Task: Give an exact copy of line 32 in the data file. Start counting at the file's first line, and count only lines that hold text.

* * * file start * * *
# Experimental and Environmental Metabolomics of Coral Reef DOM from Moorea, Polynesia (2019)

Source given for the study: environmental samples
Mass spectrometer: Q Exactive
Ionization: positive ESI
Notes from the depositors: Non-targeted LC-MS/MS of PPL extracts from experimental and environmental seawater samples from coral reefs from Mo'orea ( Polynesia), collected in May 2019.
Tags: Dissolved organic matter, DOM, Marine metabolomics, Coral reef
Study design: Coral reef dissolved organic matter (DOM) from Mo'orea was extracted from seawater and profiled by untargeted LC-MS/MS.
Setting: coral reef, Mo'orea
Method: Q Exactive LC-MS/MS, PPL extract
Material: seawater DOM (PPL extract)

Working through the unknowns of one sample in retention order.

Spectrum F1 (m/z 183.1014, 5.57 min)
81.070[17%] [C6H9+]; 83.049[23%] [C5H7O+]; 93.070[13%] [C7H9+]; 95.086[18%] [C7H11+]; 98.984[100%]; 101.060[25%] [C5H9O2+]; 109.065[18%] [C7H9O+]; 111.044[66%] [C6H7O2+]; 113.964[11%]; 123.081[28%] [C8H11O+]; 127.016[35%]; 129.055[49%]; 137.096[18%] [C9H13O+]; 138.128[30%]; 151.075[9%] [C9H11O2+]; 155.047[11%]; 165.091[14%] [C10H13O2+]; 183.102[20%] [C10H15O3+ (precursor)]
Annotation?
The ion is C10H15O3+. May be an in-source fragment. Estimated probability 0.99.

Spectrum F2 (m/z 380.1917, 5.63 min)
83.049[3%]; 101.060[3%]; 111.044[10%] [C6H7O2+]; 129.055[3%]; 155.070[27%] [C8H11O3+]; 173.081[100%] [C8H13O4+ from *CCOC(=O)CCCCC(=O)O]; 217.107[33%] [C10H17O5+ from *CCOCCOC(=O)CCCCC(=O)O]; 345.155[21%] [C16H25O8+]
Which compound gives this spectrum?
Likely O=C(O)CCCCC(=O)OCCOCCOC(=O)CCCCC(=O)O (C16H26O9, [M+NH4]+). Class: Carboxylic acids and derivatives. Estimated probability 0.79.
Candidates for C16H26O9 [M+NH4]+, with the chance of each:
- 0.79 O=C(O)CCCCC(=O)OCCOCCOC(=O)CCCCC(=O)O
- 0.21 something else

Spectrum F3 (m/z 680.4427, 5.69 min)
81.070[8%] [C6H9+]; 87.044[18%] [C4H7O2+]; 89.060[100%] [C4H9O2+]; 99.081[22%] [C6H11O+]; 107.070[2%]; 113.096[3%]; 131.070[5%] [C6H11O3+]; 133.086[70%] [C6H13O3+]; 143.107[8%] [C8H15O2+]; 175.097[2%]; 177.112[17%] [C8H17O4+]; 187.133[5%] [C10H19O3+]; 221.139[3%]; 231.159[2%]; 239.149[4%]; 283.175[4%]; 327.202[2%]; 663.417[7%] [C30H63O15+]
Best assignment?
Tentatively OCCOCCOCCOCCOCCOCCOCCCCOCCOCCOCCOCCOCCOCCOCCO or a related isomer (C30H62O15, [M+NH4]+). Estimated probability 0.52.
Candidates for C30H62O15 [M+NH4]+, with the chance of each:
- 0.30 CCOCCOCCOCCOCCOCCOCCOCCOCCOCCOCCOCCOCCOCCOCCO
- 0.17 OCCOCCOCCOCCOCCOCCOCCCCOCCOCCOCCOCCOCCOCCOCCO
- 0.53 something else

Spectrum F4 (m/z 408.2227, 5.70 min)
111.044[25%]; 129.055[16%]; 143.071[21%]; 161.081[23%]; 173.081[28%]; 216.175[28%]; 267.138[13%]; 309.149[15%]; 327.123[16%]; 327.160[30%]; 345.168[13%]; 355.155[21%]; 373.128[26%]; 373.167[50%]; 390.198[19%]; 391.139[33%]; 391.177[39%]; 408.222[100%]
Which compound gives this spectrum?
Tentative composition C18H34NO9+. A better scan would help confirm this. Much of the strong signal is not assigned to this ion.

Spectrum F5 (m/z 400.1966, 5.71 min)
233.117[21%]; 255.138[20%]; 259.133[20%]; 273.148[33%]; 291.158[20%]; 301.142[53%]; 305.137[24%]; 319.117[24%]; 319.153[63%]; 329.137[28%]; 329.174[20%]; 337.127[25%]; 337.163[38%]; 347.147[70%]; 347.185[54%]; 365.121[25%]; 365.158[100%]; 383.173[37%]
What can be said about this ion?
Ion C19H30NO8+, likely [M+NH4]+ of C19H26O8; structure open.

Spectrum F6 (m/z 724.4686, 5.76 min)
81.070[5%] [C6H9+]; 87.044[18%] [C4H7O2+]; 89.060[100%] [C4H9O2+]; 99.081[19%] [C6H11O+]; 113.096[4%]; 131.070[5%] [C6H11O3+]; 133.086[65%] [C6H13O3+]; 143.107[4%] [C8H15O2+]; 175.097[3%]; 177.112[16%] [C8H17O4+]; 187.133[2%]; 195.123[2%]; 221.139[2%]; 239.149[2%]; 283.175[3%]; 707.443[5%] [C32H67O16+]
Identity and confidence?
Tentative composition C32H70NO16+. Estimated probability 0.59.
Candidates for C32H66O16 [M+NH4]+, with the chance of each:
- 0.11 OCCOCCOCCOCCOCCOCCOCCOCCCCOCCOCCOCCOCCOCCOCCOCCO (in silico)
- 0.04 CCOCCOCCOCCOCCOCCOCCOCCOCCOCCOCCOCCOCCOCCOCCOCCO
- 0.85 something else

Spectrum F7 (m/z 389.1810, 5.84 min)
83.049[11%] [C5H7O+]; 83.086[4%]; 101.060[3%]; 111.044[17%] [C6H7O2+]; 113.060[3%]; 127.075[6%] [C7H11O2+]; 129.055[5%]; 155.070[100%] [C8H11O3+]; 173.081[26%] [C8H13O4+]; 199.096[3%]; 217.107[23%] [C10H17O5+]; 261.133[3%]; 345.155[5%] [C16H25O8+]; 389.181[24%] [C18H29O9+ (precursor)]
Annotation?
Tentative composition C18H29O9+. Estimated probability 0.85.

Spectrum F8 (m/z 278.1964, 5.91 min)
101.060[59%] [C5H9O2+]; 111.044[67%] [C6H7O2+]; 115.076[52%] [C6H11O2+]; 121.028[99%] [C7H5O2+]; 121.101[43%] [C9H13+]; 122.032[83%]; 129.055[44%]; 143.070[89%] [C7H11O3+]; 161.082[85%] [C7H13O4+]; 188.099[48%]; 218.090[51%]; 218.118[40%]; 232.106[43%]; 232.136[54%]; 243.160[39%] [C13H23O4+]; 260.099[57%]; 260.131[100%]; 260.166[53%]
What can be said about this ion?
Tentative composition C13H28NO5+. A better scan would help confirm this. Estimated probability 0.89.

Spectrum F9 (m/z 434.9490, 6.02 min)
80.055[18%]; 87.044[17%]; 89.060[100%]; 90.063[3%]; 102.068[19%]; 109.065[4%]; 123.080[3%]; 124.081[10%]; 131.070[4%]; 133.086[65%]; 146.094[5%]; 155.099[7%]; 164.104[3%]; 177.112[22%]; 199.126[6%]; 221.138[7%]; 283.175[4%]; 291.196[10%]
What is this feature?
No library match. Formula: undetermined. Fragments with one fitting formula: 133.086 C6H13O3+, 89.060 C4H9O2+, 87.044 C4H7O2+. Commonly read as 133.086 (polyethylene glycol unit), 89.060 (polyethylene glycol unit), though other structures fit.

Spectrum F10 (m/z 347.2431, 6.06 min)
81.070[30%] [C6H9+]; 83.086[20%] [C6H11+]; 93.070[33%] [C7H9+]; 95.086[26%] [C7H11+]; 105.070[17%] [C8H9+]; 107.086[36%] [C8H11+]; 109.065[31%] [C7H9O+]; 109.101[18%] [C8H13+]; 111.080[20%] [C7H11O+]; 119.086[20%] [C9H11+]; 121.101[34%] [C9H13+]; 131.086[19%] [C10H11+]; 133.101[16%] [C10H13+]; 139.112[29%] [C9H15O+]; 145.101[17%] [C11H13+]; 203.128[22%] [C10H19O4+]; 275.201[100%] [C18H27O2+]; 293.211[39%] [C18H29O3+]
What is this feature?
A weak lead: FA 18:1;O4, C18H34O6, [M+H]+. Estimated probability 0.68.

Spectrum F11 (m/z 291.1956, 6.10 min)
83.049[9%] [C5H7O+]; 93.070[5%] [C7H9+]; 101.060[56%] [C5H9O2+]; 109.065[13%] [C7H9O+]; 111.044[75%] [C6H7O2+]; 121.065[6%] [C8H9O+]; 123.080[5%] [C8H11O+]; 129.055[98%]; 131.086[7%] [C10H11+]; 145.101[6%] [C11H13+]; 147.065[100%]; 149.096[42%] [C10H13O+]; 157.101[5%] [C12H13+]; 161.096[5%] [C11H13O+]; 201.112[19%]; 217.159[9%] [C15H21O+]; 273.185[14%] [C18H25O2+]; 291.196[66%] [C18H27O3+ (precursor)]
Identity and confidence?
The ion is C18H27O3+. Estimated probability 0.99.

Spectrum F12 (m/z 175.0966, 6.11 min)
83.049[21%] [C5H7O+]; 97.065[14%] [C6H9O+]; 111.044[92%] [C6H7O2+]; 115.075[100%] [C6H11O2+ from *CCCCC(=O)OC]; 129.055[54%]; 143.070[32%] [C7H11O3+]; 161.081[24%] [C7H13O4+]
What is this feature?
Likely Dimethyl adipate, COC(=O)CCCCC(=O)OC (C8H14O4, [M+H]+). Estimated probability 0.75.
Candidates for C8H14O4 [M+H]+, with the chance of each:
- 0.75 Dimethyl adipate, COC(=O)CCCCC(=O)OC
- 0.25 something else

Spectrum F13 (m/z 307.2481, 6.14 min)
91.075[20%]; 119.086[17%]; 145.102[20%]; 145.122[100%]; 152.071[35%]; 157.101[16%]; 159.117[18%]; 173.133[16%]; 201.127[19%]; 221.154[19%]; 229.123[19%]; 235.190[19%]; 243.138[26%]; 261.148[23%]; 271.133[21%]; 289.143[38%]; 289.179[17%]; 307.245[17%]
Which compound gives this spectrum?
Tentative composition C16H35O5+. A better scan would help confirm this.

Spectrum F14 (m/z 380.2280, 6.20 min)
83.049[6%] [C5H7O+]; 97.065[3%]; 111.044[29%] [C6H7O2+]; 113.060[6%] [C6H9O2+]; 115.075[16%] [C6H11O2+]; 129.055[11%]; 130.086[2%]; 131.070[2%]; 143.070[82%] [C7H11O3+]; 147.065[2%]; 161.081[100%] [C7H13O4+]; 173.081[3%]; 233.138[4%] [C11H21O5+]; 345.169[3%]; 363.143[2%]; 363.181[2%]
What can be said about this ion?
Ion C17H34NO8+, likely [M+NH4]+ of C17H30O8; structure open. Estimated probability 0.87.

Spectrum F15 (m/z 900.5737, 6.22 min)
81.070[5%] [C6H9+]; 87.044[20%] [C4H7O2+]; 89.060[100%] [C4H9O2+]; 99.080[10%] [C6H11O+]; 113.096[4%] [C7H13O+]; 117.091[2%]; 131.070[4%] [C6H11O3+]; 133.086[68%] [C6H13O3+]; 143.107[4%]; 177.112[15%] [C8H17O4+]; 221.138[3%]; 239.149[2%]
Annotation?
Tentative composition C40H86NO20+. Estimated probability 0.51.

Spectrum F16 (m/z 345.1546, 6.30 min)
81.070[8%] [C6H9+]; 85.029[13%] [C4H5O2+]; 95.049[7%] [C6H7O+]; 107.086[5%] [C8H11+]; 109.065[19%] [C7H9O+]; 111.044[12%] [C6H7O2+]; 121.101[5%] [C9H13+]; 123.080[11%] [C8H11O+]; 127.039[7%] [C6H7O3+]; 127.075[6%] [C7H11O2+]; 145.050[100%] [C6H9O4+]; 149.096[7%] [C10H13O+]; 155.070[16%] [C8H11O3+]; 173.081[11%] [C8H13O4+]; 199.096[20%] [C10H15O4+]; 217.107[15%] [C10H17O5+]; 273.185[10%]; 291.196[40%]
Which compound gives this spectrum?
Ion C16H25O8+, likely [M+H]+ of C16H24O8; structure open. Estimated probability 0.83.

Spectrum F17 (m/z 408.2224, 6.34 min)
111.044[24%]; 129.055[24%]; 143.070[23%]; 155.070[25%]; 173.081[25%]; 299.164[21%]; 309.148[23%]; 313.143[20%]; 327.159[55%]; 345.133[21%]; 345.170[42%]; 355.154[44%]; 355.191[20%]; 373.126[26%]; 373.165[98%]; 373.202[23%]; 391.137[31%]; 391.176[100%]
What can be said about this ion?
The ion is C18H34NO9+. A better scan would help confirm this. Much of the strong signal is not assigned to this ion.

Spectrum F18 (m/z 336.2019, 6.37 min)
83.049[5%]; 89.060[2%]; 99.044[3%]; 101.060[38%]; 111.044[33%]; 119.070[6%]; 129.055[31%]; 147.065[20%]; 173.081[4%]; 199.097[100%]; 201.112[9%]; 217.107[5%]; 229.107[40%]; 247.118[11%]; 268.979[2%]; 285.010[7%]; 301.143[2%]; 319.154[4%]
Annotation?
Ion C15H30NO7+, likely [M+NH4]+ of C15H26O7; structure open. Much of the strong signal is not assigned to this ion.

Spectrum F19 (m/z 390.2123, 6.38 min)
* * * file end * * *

111.044[25%]; 129.055[16%]; 143.071[21%]; 161.081[23%]; 173.081[28%]; 216.175[28%]; 267.138[13%]; 309.149[15%]; 327.123[16%]; 327.160[30%]; 345.168[13%]; 355.155[21%]; 373.128[26%]; 373.167[50%]; 390.198[19%]; 391.139[33%]; 391.177[39%]; 408.222[100%]